Being of a broken home and seeking to leave an impoverished mother for a rich, licentious father, a young Nigerian pursued Commonwealth dreams of a college degree and better life in Australia.
Benjamin Okoro, the youngest member of his family, was to be its breadwinner as he departed Lagos for Brisbane in July 2018.
He never reached Australia to fulfill his dream. Instead, he endured a protracted nightmare in Fiji.
Okoro’s journey was cloaked under an entry in the Suva Marathon, and ended in a marathon detention as Fijian immigration and prison officials wrongfully held him without charges or a hearing for more than 15 months.
Two years ago Okoro was awarded $FJ20,000 in constitutional redress for the protracted detention, and he finally received the funds in August 2021.
But the now-29-year-old man said the compensation pales to his hellish experience, and he wants his story told so both the Fiji immigration and prison systems are forced to change.
He said no one, whether a citizen or foreigner, should have to endure such conditions.
“We were treated less than human,” Okoro recalled. “I had thoughts of taking my life due to the silent torture and inhumane treatment I went through. I was brutalized and humiliated by prison staff and beaten by inmates.”
“There was no proper health care or food,” he added, noting some 60 prisoners shared an open dormitory space.
“We were fed like pigs and dogs. Regularly I was stripped for the entertainment of prison wardens, in the name of ‘search’.”
During an election year in Fiji, Okoro wants immigration and prison reform to be addressed, and he has the support of Fijian human rights attorney Aman Ravindra-Singh.
“There is strong evidence of human rights violations in Fiji prisons,” said the attorney.
“Prisoners have been subjected to beatings and torture, and there have even been recorded cases of prisoners having died as a result of the brutality.”
“Benjamin witnessed many human rights violations while in prison, and was also subjected to human rights violations.,” said Ravindra-Singh.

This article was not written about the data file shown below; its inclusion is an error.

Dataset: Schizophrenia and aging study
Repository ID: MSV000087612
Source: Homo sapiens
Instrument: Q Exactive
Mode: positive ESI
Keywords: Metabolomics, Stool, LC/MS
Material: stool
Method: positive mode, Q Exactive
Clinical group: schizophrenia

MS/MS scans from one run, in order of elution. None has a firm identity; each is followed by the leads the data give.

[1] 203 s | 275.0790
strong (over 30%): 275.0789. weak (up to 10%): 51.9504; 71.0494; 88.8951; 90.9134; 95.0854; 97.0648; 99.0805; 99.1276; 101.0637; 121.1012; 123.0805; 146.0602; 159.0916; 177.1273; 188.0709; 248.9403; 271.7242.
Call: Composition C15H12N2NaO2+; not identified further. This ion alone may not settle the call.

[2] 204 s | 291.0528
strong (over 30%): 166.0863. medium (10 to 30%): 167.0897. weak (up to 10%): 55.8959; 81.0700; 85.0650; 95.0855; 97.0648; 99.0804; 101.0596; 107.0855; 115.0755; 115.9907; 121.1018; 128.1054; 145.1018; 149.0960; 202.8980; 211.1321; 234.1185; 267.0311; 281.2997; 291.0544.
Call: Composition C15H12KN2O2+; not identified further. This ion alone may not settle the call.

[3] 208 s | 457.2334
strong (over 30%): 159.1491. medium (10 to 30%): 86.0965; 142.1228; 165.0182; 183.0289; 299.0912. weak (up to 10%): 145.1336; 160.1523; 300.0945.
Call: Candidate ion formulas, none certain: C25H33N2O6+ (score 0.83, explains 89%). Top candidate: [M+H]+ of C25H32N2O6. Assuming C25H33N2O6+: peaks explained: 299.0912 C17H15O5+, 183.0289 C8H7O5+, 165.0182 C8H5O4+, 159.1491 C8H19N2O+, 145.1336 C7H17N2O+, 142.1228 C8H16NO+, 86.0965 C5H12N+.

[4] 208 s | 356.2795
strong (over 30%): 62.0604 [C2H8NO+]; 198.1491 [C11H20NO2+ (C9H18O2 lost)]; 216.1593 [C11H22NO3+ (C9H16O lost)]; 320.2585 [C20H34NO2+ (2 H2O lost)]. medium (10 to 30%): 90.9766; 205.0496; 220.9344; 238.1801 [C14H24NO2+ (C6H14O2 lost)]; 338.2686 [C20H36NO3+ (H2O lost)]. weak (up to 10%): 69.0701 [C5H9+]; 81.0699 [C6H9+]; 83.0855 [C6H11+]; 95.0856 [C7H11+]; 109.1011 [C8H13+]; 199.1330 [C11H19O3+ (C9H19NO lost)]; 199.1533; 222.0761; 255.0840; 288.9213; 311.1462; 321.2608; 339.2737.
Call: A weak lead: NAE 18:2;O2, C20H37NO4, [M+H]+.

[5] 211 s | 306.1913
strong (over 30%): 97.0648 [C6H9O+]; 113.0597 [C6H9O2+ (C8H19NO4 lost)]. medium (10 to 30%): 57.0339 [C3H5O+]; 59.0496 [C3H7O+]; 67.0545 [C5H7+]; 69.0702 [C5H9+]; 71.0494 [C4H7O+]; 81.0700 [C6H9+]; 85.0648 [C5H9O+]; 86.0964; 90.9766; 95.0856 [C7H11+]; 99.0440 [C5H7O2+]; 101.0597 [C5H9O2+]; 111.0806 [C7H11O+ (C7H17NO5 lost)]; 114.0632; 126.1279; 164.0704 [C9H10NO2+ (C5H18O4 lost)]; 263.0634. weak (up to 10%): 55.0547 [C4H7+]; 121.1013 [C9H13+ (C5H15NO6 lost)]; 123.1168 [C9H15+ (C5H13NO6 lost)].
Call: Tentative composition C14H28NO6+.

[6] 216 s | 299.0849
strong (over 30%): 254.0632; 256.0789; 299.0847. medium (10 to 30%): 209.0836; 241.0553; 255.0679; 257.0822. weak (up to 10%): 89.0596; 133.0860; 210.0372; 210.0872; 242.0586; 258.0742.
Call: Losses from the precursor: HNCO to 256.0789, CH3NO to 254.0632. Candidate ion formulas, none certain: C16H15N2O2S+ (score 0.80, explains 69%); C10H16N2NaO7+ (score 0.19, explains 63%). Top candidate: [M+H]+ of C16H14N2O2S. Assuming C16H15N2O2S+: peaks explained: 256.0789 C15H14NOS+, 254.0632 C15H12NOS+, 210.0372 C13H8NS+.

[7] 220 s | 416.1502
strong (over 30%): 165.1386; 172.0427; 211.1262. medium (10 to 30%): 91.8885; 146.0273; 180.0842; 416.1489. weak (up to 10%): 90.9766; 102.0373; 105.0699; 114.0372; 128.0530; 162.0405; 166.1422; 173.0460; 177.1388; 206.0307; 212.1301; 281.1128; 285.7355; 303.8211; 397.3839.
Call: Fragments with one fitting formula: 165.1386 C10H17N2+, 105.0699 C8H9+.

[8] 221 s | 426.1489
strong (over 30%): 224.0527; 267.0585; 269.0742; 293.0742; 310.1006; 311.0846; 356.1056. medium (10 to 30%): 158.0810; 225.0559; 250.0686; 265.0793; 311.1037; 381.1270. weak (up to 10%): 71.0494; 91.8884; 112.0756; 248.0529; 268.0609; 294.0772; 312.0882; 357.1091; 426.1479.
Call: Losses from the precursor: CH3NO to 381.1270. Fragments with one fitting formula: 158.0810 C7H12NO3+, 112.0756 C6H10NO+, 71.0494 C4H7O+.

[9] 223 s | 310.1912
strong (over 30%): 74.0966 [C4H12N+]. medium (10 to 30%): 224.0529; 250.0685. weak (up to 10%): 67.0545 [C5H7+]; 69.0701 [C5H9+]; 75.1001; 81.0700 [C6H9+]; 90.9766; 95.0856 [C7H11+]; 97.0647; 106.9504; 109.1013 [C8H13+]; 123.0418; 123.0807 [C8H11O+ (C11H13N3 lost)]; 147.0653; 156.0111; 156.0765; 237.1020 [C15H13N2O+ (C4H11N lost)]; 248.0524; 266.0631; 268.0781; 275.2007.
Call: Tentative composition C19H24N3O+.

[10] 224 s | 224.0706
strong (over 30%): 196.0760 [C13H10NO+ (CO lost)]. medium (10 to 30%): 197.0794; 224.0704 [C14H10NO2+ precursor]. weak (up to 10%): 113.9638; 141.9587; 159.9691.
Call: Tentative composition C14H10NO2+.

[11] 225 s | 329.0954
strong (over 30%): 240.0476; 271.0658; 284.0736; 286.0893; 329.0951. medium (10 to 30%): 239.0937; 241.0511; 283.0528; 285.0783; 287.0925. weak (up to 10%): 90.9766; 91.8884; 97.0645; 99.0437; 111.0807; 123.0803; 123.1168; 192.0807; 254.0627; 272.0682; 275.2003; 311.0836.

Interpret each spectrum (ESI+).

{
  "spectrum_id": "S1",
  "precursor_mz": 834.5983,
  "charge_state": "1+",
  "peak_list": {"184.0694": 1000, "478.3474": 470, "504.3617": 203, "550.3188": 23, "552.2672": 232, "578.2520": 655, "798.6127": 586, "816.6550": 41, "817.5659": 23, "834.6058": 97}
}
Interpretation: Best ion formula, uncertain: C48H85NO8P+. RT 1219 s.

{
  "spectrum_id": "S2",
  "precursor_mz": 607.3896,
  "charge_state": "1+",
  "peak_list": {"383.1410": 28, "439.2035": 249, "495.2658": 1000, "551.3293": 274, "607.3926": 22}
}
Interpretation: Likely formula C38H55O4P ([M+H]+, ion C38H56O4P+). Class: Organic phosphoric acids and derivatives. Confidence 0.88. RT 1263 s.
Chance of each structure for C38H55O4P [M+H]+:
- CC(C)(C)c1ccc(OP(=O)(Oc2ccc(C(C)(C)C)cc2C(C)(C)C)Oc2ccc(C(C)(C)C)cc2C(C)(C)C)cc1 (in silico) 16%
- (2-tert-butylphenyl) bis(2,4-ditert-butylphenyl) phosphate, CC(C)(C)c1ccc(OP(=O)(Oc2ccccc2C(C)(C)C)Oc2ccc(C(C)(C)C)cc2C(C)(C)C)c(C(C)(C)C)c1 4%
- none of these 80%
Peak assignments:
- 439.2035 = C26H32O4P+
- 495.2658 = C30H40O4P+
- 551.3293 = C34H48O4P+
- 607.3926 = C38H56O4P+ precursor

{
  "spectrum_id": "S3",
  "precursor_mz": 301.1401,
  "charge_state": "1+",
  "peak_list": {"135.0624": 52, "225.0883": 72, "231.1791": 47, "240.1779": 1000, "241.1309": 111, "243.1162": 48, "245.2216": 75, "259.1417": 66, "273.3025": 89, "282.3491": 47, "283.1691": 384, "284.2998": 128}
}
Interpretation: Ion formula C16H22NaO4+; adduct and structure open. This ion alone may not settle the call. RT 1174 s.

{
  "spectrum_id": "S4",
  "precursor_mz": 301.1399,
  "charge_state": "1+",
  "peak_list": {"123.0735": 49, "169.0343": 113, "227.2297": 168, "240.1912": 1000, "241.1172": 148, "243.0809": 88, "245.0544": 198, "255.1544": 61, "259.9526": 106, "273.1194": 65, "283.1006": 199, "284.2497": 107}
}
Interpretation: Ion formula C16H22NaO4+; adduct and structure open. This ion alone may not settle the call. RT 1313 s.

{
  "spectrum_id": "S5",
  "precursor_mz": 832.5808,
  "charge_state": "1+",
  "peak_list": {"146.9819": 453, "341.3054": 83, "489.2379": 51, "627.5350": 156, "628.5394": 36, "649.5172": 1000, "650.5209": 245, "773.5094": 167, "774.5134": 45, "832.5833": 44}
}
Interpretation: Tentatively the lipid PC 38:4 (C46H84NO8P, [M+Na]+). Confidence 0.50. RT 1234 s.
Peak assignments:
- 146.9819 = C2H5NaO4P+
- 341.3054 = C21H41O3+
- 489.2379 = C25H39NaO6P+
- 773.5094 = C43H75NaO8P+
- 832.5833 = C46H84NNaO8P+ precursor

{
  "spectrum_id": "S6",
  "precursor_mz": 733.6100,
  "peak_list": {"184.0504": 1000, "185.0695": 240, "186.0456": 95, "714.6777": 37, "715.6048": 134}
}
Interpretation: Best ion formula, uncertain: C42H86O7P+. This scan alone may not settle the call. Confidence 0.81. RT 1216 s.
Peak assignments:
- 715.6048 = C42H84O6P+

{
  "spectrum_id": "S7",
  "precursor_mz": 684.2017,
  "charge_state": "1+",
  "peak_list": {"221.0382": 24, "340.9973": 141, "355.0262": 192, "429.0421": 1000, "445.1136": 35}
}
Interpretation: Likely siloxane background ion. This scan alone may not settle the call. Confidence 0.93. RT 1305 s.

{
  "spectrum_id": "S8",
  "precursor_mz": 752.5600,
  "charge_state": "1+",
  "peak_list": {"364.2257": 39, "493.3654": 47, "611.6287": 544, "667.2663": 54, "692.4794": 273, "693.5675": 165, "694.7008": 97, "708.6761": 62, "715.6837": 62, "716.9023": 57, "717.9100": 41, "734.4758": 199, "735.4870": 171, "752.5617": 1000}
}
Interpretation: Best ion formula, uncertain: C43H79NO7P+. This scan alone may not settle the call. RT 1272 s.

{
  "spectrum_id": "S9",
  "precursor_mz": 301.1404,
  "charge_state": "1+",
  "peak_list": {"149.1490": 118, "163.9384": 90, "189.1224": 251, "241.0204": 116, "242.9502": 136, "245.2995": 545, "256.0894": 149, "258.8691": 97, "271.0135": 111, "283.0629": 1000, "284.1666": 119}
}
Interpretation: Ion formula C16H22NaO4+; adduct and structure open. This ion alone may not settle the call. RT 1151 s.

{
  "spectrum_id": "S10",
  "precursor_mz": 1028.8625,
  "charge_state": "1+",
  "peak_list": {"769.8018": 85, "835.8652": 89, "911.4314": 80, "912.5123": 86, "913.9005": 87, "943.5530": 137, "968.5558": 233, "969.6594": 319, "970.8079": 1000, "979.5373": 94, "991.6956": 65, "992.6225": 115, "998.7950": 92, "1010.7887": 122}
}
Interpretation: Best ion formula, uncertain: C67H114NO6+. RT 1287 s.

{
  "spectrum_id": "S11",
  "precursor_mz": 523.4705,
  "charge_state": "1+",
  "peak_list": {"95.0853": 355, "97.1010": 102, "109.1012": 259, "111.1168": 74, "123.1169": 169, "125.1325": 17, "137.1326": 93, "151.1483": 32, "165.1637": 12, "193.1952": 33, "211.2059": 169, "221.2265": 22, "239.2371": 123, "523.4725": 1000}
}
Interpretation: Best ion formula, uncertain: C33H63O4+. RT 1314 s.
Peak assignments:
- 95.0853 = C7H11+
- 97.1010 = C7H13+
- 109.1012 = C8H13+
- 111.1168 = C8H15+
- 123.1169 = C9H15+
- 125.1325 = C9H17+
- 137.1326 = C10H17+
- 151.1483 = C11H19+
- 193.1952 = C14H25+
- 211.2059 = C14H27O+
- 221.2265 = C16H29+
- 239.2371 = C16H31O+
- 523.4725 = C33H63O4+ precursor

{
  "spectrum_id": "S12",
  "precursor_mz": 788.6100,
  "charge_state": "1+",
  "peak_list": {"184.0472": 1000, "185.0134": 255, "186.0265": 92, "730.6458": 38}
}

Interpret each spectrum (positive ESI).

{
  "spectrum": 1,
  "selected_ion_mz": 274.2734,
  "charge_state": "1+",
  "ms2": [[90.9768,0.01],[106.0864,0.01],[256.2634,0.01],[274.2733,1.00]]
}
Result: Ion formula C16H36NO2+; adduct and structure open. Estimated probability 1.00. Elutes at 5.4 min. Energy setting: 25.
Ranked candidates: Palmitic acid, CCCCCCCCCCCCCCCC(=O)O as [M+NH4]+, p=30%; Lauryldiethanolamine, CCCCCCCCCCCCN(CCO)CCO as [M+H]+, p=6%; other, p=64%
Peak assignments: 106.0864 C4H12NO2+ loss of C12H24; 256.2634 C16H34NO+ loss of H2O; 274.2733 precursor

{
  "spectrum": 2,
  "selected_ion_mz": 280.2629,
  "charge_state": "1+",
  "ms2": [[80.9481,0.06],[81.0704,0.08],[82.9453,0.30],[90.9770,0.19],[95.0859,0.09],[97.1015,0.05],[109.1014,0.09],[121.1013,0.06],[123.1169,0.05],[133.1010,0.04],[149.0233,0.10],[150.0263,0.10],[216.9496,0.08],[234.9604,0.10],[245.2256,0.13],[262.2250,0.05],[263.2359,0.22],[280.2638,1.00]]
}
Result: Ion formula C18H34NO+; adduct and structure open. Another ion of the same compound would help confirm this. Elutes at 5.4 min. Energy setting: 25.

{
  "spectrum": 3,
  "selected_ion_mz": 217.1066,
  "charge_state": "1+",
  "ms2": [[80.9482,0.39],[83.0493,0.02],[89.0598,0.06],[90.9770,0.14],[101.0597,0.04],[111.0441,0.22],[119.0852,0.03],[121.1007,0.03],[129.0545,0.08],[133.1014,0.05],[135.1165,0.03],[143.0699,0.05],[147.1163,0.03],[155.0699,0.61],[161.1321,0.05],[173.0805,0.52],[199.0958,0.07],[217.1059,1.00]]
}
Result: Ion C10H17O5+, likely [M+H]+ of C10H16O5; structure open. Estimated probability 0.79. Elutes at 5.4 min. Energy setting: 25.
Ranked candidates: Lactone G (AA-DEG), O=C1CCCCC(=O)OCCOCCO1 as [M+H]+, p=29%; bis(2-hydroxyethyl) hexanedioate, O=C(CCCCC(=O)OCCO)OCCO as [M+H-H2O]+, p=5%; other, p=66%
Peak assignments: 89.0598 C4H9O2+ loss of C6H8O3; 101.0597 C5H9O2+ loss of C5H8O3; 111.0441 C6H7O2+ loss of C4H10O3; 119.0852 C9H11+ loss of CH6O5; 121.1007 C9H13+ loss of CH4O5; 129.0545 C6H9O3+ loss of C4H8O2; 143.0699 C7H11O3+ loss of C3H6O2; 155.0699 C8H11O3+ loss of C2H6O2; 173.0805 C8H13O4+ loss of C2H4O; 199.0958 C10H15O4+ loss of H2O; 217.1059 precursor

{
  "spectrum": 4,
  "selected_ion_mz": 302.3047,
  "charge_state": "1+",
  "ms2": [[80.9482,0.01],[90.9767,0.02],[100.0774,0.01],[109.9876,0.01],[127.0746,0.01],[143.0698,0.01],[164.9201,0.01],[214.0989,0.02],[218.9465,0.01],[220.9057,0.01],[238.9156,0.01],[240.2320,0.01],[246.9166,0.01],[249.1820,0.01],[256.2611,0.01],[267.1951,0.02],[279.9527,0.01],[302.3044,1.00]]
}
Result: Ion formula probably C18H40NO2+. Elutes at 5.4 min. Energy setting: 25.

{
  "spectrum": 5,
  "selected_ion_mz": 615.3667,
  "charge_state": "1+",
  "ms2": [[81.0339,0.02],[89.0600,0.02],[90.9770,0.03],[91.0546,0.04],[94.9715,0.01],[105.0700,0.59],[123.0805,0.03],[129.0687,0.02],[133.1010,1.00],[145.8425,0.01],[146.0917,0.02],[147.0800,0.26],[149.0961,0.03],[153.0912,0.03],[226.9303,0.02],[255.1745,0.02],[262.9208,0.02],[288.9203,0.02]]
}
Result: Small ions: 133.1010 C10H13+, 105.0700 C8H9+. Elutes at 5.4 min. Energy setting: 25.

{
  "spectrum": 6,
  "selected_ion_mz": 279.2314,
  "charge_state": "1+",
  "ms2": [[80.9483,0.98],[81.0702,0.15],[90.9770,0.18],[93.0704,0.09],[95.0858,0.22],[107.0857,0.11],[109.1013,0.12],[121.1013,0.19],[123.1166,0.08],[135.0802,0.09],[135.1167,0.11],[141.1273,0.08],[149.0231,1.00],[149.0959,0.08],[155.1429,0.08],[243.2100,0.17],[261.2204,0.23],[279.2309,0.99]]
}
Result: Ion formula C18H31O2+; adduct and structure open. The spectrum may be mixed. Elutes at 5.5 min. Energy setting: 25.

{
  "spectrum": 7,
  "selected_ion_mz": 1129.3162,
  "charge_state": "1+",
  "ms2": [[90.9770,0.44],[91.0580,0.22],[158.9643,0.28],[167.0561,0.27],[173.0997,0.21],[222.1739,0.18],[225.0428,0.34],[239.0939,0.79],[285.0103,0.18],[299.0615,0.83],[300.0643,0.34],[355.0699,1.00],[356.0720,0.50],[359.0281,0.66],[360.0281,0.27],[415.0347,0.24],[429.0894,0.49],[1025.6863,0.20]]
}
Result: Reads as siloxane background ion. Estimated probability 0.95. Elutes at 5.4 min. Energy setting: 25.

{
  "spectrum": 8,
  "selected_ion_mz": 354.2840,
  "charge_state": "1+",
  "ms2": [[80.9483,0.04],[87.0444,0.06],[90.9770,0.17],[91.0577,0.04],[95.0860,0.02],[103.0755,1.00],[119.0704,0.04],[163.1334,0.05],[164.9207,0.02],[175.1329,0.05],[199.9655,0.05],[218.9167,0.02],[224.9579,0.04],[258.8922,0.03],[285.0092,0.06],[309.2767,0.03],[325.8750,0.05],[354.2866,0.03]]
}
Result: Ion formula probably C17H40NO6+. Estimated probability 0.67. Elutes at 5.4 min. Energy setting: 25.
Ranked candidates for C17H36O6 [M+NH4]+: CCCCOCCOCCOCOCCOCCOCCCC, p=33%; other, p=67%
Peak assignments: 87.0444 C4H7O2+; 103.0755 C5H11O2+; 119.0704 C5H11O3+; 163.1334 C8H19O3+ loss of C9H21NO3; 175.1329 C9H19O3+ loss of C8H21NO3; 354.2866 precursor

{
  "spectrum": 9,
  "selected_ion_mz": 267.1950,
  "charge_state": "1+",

“Benjamin was never meant to be in prison. This was an innocent man who had committed no crime. He was never subjected to any form of prison sentence, and yet he was kept in a prison facility with convicted criminals.”
Okoro said while Fijians also were mistreated in prison, he was targeted because of his race and nationality. He said racism was the major factor in his long imprisonment, with Fijian Indian officials even more hostile than their indigenous colleagues.
“I was discriminated against because I am African,” he said. “What the Fiji immigration and corrections services did was deliberate.”
What was to have been a new life for Okoro in Australia was aborted in Fiji.
After participating in the 10K competition at the 2018 Suva Marathon, Okoro, with the help of an older brother back home, his return ticket was refunded and he purchased one for Brisbane.
When he attempted to board the flight, his visa to enter Australia was deemed fraudulent. Immigration officers were called to the Qantas Airways counter, and Okoro was detained.
Rather than promptly deport Okoro, Fiji immigration officials allowed him to leave the airport to obtain funds from family or friends to pay for his flight home.
He was given two weeks, but two months passed with Okoro unable to purchase his own ticket.
Immigration officials then went to the Salvation Army church where Okoro had taken refuge and detained him as an overstay.
He was held in a detention house until, after complaining about conditions there, he was sent to prison.
Okoro charged there is systemic racism in Fiji immigration and prisons because three other Nigerian men were detained and then imprisoned under circumstances like his.
The other three men were in prison, also without charges or hearings, until Okoro filed for constitutional redress in the High Court.
When immigration and prison officials learned of Okoro’s legal action, two of the Nigerians whose passports were still valid were promptly deported.
Okoro and the third man were deported after new passports were obtained through the Nigeria High Commission in Canberra.
During Okoro’s redress hearing, Immigration Western Division Manager Deepak Karan stated the Nigerians’ detentions were prolonged because of Fiji Airways’ security concerns and its demand the deportees be escorted by an immigration officer.
Karan gave no reason why the men were deemed security risks, and said the airline eventually relented on the need for escorts.
Justice Alan Stuart found there was extended inaction by immigration officials and long gaps in their communication with airlines regarding the deportations.
He ruled Okoro’s constitutional rights had been breached by immigration officials detaining him for more than 15 months, failing to bring him before a court within 48 hours of his detention and restricting his freedom of movement.
Writing from his home last week, Okoro made it clear he still dreams of Australia.
“Honestly, I would be so happy and fulfilled relocating to Australia someday,” he stated. “Most importantly, studying law to become a human rights activist to help young Africans in the diaspora.”